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Critical Ultrasound Journal

, 6:A12 | Cite as

A new wireless ultrasound probe for ultrasound guided central venous access

  • M Pittiruti
  • A Emoli
  • S Cappuccio
  • A La Greca
Open Access
Meeting abstract
  • 478 Downloads

Keywords

Pneumothorax Internal Jugular Vein Central Venous Access Brachial Vein Maximal Flexibility 
These keywords were added by machine and not by the authors. This process is experimental and the keywords may be updated as the learning algorithm improves.

Background

Ultrasound (US) is considered mandatory for placement of central venous access devices (VAD), both for venepuncture and for early detection of potential complications.

Objective

We report our preliminary experience with a new US device equipped with a wireless linear transducer (Acuson Freestyle, Siemens), specifically made for US-guided procedures.

Patients and methods

The US system we tested consists of a 5-13 MHz linear probe connected by wireless technology (8 GHz ultra wide band) to a compact, keyboardless device. The probe can be completely wrapped up in a sterile cover so to perform the procedure with maximal barrier precautions. The main functions (gain, depth, freeze, save, etc.) can be operated either by controls built-in in the transducer or directly on the screen of the device. We adopted this wireless systems in 38 consecutive VAD placements (25 PICCs, 12 ports and 1 cuffed-tunneled catheter). US was used for US-guided puncture and cannulation of different veins (20 basilic veins, 5 brachial veins, 9 axillary-subclavian veins, 3 internal jugular veins and 1 brachio-cephalic vein), for US detection of potential misplacement of the guidewire and/or of the catheter, as well as for ruling out pneumothorax by US scan of the pleura in the intercostal space.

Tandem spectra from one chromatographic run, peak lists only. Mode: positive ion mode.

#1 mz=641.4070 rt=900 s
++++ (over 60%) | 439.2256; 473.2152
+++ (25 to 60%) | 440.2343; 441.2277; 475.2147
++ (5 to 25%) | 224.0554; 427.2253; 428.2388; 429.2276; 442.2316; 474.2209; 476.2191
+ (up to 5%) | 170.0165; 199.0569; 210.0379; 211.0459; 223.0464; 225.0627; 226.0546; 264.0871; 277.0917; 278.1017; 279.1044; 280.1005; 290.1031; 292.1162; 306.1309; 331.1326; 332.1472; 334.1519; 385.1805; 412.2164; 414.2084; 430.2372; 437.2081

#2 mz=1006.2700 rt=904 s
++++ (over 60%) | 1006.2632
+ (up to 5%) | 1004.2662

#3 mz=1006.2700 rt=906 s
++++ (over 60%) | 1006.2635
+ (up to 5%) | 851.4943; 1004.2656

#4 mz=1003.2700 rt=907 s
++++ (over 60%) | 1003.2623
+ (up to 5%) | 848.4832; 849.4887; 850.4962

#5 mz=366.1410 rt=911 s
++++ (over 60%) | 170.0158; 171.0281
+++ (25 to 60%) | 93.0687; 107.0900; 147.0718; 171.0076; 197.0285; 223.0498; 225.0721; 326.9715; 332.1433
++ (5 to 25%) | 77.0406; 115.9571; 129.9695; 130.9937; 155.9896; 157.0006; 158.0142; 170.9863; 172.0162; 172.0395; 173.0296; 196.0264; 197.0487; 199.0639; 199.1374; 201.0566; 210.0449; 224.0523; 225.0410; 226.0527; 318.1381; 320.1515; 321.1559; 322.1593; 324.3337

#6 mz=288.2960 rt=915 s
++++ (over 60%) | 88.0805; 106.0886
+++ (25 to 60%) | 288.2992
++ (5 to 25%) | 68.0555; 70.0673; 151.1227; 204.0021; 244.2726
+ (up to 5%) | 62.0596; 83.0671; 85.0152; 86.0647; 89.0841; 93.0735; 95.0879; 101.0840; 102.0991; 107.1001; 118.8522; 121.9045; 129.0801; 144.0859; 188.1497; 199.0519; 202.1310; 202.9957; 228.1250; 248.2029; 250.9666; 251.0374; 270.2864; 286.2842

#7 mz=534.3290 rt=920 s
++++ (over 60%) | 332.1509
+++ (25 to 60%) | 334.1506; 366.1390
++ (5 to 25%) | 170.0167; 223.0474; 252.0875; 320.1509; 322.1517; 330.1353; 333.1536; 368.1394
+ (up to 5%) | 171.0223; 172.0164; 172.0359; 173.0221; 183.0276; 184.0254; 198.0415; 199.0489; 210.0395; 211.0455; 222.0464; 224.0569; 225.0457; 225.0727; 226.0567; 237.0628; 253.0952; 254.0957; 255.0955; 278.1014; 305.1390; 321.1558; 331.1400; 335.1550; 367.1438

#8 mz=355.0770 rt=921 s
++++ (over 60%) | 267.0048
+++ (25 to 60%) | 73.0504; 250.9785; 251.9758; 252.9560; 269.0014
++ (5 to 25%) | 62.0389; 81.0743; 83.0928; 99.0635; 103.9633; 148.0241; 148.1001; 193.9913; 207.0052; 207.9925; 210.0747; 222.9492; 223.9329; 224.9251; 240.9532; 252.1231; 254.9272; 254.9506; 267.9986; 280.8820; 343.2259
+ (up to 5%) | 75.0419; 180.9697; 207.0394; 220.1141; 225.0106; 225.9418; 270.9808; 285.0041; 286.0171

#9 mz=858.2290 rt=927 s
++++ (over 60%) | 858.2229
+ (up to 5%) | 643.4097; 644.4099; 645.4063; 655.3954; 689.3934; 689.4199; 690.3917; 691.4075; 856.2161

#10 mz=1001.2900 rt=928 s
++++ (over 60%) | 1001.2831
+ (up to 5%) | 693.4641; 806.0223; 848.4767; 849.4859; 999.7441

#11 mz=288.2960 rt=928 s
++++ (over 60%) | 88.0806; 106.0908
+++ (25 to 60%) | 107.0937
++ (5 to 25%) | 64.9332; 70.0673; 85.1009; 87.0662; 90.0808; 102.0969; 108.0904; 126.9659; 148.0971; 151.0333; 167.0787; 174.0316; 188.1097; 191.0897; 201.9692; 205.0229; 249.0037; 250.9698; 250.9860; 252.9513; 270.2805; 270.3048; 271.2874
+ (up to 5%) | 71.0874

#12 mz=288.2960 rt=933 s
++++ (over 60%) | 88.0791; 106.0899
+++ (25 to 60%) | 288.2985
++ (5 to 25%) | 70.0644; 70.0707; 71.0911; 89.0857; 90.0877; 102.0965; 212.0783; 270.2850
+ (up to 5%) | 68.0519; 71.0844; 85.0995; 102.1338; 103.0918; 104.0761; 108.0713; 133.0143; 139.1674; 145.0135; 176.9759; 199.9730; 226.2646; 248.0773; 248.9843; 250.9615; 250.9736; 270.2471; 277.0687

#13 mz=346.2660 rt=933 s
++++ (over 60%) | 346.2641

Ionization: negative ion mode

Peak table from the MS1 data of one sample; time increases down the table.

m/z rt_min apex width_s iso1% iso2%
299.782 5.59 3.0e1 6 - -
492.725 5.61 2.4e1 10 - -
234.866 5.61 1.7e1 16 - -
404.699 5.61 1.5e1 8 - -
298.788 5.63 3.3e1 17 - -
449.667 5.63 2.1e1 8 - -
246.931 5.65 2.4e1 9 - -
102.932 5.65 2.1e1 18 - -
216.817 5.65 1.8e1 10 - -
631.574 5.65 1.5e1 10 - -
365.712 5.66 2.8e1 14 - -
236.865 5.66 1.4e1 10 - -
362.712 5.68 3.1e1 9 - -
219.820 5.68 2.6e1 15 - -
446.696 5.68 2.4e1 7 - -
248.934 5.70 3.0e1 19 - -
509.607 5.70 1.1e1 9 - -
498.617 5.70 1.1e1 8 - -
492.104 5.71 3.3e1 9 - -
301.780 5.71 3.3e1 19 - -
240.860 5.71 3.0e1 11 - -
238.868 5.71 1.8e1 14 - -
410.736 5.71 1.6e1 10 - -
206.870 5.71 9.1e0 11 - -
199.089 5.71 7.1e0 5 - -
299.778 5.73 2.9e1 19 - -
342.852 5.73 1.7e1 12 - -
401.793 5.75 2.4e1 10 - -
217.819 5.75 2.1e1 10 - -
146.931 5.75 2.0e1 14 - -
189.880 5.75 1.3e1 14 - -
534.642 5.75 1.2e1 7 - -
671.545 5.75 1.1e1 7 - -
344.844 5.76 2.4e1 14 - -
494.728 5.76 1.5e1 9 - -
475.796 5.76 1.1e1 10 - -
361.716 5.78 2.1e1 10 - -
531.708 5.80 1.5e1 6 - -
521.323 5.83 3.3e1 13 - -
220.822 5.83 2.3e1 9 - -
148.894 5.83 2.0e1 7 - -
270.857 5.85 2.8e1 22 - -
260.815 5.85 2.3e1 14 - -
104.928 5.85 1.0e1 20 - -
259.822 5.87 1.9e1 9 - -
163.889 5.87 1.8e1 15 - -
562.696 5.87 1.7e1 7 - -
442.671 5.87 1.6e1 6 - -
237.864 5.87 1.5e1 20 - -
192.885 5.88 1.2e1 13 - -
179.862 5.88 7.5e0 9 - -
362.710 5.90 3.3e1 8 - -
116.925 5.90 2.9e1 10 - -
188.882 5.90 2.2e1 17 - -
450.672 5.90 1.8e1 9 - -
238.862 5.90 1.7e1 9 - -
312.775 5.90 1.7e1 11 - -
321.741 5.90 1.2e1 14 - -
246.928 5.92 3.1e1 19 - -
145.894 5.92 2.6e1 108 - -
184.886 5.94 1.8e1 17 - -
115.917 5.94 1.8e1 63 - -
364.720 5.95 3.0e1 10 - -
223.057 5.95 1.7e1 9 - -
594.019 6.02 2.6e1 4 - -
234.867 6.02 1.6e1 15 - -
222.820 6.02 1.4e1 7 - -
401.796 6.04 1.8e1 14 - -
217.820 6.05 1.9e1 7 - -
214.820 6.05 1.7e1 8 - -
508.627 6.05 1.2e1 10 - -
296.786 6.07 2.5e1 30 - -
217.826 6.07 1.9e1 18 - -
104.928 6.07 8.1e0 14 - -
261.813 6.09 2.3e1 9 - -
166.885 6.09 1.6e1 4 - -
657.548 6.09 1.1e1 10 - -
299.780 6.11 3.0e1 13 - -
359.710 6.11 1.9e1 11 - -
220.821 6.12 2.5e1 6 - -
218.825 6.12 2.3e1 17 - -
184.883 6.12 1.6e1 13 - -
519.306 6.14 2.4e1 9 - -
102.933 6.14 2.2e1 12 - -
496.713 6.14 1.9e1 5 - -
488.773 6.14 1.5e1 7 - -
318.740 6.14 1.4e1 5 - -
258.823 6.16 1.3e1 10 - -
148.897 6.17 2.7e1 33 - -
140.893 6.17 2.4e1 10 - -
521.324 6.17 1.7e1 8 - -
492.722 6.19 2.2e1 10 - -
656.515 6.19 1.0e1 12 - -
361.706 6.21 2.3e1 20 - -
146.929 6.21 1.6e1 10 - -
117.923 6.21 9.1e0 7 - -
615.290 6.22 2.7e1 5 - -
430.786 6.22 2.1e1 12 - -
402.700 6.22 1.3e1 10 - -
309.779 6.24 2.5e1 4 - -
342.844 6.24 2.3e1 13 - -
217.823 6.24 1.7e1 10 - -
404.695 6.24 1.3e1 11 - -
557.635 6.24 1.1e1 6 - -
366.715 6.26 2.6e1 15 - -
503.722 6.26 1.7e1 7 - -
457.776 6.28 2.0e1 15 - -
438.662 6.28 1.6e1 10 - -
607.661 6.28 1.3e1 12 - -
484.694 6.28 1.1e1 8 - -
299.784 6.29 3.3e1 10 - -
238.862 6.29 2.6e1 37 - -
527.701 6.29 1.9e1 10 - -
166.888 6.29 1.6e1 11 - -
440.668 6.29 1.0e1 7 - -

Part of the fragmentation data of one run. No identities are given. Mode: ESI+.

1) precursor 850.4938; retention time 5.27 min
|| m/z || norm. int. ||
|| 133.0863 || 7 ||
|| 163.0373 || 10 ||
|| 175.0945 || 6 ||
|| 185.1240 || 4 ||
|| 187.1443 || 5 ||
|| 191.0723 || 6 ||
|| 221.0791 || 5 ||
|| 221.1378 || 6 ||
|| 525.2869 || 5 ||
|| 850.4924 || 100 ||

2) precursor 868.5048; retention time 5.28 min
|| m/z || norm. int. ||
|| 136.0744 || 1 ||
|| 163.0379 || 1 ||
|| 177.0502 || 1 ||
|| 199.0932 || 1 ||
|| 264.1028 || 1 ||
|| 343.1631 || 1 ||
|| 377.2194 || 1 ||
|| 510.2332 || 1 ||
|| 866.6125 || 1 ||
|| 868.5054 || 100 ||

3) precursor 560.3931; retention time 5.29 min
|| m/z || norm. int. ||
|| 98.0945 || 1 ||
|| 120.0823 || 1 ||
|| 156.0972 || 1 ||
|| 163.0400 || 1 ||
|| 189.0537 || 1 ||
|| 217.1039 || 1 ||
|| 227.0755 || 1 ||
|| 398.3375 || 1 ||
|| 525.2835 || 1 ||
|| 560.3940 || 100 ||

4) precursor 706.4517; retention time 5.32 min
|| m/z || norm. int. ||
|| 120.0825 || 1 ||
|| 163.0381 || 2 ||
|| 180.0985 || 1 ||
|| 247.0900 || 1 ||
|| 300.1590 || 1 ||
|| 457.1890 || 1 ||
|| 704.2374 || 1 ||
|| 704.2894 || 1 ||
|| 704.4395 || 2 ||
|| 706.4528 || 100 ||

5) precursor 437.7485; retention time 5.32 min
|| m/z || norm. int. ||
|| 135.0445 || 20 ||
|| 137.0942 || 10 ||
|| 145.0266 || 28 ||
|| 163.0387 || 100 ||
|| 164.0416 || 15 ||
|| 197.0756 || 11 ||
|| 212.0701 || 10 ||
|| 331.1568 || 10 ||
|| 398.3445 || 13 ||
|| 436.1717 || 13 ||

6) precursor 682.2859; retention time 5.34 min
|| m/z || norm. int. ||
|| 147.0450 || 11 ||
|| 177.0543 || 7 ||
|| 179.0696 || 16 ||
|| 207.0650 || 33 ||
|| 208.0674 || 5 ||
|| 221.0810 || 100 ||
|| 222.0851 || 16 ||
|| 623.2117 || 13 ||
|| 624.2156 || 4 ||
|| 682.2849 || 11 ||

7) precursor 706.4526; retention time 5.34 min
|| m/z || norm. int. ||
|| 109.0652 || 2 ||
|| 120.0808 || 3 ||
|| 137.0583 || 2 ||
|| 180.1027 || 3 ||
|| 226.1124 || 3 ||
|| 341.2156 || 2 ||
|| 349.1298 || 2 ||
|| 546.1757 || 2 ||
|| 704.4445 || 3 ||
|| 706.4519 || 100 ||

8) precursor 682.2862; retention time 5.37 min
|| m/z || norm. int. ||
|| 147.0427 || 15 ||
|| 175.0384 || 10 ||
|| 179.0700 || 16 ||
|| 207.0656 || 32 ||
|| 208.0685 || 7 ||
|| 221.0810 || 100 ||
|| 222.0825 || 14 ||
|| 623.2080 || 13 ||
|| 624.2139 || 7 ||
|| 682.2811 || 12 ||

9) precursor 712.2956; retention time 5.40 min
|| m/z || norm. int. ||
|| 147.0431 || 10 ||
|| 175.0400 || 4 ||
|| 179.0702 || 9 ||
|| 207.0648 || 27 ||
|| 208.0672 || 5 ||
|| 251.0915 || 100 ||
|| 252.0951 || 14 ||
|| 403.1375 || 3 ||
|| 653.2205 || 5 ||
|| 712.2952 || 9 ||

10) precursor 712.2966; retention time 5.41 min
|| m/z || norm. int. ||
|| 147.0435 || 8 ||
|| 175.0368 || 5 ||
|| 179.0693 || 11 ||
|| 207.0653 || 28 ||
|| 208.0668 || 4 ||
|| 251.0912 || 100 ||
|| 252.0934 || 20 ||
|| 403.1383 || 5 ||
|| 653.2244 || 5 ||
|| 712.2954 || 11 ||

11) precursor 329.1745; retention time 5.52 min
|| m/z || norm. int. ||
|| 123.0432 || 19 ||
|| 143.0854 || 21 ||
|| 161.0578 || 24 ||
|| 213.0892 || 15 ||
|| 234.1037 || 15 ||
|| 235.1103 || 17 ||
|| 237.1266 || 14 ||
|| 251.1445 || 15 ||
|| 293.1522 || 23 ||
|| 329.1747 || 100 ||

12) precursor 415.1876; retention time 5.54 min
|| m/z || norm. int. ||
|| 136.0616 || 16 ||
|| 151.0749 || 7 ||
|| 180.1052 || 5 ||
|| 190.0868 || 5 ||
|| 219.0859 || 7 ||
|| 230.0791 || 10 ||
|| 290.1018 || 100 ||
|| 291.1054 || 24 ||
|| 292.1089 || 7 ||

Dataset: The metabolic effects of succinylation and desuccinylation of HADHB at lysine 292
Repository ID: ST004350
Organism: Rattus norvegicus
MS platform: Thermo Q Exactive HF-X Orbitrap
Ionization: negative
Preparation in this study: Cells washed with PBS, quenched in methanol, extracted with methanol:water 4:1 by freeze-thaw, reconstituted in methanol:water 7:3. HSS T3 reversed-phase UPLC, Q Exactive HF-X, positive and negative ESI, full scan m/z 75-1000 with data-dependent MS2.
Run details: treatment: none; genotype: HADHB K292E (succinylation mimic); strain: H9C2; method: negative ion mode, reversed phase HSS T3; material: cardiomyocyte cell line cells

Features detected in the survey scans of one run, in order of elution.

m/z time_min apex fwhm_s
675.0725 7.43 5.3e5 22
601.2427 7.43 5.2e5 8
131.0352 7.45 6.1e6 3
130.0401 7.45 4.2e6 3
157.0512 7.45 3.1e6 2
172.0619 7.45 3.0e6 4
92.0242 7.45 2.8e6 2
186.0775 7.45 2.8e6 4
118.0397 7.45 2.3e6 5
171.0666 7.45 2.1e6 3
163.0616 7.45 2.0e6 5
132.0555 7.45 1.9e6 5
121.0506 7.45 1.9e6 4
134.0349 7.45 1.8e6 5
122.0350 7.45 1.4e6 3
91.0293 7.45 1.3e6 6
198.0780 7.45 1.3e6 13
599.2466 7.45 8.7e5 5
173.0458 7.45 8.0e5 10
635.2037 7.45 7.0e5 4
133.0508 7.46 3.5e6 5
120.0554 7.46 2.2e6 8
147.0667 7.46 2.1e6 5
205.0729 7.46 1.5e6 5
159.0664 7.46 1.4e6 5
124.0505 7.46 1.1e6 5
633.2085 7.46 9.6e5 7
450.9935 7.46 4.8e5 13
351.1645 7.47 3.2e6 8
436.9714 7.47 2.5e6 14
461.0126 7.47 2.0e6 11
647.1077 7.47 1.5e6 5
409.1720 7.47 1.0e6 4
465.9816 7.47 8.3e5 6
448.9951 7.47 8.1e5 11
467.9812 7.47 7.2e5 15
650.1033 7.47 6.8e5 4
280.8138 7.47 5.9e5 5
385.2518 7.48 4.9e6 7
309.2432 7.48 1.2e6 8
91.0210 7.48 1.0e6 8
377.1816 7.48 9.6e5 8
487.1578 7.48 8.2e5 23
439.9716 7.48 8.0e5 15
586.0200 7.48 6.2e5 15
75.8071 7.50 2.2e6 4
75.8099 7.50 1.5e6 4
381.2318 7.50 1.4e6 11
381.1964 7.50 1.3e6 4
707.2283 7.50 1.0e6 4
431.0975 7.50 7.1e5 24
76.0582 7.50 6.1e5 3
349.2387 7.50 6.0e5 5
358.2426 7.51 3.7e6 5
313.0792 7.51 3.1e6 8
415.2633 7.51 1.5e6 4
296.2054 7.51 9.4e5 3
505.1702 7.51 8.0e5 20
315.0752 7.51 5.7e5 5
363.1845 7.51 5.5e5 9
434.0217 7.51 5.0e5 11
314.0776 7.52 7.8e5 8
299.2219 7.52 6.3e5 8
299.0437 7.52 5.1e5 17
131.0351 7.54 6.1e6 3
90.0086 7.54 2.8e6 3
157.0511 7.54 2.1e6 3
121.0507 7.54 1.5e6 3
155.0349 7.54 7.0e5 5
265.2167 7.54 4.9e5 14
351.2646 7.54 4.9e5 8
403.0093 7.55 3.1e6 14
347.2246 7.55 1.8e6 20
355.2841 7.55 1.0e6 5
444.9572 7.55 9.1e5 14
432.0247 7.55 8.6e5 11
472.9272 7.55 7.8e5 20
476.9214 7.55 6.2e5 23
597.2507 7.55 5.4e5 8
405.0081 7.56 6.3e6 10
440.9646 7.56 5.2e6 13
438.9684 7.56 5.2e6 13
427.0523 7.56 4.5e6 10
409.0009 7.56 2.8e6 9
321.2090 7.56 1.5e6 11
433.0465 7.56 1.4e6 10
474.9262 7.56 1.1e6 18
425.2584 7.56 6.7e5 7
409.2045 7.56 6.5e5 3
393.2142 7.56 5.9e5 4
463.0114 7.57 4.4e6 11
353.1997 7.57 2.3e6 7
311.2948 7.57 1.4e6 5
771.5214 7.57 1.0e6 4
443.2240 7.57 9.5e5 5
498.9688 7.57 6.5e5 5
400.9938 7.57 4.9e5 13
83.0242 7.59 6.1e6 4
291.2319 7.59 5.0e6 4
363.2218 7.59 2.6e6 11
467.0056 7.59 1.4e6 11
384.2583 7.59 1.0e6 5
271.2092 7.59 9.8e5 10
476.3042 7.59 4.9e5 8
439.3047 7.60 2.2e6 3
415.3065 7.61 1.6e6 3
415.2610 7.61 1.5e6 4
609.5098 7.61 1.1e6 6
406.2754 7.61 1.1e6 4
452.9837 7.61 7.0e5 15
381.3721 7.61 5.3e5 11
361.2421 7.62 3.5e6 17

Results

All venepunctures were performed successfully. The image quality was excellent and there was no delay in the data trasmission to the screen. The transducer was easy to handle and to use. Visualization of needles, guidewires and catheters was optimal. All operators reported an increased easiness in performing the US-guided maneuvers, due to the absence of the cable.

Conclusion

Our experience suggests that wireless US might be specifically useful in US-guided procedures. Some of its potential advantages are: maximal flexibility in placing the device and the probe, as their connection is wireless; complete freedom of movement for the operator during the procedure; optimal compliance with the current recommendations for infection control.

Copyright information

© Pittiruti et al; licensee Springer 2014

This article is published under license to BioMed Central Ltd. This is an Open Access article distributed under the terms of the Creative Commons Attribution License (http://creativecommons.org/licenses/by/2.0), which permits unrestricted use, distribution, and reproduction in any medium, provided the original work is properly cited.

Authors and Affiliations

  • M Pittiruti
    • 1
  • A Emoli
    • 2
  • S Cappuccio
    • 2
  • A La Greca
    • 1
  1. 1.Emergency Surgery Unit, “A. Gemelli” HospitalCatholic UniversityRomaItaly
  2. 2.Dept. of Oncology, “A. Gemelli” HospitalCatholic UniversityRomaItaly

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